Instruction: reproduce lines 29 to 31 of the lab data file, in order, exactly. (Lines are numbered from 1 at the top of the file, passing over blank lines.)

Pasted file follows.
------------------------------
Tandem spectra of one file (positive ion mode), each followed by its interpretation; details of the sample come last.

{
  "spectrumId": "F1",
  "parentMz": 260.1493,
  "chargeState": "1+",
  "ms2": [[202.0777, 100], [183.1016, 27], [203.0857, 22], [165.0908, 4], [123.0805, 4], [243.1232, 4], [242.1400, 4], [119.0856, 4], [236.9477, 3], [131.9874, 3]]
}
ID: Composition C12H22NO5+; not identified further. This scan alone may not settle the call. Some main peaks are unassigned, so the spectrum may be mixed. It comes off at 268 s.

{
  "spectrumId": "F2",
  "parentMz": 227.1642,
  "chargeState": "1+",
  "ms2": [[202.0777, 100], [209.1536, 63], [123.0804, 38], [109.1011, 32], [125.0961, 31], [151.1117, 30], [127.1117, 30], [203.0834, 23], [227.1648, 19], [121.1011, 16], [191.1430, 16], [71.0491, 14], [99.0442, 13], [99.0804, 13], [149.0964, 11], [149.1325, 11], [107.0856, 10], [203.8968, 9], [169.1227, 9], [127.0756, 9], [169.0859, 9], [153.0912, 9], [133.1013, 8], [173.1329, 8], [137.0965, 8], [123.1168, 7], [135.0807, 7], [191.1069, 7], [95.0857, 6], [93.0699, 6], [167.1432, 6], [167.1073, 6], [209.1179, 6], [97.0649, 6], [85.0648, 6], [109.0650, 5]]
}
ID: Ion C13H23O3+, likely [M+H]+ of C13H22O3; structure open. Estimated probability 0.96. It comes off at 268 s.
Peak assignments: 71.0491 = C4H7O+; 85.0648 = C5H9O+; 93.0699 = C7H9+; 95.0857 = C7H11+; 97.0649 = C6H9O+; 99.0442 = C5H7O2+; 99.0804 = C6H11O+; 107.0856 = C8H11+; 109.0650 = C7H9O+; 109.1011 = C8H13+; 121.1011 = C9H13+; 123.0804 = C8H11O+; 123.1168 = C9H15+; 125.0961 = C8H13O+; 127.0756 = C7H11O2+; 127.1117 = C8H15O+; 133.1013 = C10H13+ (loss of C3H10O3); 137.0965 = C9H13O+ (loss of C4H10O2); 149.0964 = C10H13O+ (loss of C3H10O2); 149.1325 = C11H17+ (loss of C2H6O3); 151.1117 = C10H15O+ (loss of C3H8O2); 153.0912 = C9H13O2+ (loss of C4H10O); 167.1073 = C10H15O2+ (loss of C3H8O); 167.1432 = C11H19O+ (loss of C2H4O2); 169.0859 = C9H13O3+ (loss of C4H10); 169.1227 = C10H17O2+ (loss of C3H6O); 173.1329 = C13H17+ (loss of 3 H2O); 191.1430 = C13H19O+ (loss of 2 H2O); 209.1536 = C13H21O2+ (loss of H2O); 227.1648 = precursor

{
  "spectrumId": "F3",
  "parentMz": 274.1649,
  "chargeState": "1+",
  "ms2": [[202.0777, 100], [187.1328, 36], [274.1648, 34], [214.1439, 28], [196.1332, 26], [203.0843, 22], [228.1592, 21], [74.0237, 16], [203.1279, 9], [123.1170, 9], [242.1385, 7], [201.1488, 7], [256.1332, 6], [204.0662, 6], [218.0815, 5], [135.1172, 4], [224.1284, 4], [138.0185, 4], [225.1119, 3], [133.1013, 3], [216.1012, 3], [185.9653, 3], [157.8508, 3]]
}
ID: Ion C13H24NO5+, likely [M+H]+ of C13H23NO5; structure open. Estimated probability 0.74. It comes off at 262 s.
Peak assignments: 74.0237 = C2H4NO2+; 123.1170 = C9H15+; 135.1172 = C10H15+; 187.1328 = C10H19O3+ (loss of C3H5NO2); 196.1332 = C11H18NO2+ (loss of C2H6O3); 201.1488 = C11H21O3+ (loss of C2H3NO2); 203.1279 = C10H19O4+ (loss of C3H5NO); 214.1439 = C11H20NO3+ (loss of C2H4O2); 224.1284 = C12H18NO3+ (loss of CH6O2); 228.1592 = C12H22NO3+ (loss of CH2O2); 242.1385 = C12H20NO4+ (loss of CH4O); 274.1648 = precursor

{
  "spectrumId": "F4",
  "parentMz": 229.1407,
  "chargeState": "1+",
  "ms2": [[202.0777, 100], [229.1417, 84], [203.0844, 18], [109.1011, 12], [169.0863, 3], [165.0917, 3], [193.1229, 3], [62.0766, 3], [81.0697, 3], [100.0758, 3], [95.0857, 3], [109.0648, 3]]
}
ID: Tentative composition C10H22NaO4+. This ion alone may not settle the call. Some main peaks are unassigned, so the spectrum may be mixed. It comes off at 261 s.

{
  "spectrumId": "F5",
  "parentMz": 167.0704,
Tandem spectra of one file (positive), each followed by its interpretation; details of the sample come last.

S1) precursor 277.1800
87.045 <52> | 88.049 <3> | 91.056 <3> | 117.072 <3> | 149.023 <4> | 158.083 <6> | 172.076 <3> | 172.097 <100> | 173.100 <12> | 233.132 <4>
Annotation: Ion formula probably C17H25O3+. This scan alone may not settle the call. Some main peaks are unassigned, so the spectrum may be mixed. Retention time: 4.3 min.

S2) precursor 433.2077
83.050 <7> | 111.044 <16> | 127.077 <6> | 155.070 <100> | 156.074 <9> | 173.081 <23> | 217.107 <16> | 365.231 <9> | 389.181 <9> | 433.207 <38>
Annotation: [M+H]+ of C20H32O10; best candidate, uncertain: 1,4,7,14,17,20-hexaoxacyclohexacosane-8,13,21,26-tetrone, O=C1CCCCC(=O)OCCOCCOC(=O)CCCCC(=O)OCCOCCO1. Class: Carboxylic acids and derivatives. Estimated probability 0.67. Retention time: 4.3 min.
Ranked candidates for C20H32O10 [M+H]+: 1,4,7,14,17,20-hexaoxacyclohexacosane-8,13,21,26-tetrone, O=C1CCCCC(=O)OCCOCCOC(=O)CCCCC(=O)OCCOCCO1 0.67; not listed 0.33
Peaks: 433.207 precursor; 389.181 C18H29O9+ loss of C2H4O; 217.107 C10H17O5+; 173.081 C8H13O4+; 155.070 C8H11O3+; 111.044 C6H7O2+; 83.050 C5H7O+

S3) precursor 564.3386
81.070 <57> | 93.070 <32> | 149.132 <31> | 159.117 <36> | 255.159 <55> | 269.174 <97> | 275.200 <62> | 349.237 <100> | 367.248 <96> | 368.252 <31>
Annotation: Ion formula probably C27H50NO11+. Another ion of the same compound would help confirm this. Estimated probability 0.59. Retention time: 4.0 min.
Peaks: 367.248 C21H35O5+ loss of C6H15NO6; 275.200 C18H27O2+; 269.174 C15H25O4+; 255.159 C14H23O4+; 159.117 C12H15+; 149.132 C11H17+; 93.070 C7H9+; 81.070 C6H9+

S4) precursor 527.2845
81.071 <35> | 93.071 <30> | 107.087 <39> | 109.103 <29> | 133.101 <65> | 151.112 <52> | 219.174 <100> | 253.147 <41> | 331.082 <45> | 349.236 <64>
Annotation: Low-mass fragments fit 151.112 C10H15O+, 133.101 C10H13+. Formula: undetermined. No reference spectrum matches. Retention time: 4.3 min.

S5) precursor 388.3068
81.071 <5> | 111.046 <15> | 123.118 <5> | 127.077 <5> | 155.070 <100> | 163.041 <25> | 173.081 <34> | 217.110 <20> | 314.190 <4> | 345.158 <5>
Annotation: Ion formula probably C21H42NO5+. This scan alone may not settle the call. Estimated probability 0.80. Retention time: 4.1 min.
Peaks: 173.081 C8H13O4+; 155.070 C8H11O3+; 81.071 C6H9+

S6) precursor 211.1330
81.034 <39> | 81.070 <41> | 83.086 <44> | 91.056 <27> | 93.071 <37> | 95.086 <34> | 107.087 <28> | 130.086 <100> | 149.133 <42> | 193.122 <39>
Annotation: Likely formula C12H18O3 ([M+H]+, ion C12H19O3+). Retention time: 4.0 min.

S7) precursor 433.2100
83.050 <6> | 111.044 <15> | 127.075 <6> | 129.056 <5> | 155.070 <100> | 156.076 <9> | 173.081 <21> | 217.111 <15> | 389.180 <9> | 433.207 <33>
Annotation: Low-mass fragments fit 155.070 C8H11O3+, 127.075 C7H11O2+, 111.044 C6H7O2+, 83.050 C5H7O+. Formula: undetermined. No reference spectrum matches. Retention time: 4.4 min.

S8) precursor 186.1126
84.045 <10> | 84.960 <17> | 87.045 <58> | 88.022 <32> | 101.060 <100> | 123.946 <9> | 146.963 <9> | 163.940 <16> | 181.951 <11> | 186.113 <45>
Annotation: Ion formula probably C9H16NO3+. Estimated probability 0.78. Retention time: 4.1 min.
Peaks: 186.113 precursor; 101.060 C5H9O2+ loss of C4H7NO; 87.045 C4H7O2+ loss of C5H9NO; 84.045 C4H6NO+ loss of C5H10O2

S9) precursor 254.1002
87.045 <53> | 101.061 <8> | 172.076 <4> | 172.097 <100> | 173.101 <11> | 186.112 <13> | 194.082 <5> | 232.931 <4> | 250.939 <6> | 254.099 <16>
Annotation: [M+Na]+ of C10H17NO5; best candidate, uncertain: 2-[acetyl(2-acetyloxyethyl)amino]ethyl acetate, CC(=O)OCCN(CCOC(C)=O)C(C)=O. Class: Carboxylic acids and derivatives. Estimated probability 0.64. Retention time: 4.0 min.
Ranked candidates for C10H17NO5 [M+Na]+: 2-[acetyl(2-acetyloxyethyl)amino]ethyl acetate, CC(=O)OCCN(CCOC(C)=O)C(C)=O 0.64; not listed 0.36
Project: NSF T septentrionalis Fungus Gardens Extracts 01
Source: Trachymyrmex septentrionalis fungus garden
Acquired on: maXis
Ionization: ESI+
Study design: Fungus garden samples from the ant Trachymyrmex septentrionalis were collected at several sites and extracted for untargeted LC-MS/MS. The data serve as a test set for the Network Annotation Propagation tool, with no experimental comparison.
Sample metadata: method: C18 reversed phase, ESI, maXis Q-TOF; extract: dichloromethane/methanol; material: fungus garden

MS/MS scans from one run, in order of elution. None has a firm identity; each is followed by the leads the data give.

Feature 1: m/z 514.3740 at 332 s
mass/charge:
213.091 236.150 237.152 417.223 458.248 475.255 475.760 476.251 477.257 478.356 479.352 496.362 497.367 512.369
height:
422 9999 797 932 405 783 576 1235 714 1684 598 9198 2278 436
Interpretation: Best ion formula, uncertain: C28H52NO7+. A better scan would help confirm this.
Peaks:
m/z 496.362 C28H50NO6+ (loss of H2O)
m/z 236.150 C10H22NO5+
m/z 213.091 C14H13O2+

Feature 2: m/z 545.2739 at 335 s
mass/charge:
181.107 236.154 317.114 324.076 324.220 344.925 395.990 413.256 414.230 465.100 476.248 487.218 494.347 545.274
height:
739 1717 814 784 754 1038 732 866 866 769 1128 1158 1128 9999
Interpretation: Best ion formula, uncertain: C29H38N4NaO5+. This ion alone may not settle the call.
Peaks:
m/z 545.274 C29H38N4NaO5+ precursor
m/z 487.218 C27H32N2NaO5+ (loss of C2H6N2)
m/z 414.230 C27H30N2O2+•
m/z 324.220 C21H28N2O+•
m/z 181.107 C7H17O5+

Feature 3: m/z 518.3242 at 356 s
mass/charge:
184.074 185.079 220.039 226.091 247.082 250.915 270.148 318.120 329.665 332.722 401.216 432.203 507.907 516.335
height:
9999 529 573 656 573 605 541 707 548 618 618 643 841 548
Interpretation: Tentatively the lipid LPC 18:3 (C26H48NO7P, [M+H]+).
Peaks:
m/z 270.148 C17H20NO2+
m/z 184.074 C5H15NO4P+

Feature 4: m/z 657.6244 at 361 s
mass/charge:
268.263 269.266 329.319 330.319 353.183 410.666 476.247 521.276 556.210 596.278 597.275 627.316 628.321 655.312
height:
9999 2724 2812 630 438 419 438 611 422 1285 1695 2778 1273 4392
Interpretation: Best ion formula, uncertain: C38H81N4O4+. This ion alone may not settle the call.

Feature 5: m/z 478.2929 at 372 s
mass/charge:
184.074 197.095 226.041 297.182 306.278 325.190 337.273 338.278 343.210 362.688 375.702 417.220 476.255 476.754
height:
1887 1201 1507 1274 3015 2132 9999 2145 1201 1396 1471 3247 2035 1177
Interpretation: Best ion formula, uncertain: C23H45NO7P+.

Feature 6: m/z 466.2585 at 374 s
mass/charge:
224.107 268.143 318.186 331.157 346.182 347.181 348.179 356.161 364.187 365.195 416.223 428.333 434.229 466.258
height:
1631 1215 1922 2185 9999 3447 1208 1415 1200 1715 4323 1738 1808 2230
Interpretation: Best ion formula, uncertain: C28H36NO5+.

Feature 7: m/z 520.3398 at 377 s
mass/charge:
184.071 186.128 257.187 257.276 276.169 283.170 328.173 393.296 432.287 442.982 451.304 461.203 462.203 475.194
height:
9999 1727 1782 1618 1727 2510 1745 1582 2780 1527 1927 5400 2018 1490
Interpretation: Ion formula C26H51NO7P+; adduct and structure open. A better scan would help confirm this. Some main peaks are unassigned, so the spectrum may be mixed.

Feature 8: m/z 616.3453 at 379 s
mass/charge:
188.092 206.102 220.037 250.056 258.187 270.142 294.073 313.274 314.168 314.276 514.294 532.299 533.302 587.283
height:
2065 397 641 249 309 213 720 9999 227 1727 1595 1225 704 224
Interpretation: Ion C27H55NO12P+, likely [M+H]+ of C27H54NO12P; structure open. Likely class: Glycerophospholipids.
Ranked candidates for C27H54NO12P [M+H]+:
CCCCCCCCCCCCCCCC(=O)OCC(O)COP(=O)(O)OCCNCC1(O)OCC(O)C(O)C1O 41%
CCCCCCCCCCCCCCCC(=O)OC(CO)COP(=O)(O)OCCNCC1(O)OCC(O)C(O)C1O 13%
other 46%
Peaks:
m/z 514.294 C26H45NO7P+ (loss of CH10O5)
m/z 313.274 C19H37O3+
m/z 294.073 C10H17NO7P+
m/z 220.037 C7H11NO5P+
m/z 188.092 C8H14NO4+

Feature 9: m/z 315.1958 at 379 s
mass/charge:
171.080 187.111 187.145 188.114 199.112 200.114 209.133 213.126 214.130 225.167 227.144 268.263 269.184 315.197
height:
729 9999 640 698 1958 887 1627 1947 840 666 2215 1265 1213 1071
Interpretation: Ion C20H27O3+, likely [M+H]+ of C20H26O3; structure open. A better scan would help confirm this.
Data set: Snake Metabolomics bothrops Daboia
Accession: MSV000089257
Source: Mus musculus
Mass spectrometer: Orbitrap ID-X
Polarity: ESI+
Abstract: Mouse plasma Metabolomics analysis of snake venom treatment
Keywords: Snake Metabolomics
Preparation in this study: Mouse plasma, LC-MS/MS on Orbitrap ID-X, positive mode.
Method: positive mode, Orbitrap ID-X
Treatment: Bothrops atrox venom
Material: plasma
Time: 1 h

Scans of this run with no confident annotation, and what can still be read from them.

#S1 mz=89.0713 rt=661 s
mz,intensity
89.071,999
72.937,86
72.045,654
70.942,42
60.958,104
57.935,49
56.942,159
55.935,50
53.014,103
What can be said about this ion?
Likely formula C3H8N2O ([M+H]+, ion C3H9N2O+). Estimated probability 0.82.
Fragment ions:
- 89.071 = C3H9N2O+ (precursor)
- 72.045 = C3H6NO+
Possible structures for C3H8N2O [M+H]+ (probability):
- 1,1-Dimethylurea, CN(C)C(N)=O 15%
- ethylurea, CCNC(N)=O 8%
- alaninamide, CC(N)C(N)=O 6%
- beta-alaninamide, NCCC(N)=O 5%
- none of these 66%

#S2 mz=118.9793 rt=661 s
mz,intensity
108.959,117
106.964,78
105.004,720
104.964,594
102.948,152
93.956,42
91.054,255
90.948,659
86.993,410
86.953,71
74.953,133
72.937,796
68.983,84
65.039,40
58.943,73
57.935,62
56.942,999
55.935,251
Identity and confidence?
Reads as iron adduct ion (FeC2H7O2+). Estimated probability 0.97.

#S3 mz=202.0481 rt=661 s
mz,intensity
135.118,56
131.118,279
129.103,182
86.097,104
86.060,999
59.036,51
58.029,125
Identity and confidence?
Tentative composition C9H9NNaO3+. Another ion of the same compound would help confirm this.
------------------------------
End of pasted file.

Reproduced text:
  "ms2": [[202.0777, 100], [229.1417, 84], [203.0844, 18], [109.1011, 12], [169.0863, 3], [165.0917, 3], [193.1229, 3], [62.0766, 3], [81.0697, 3], [100.0758, 3], [95.0857, 3], [109.0648, 3]]
}
ID: Tentative composition C10H22NaO4+. This ion alone may not settle the call. Some main peaks are unassigned, so the spectrum may be mixed. It comes off at 261 s.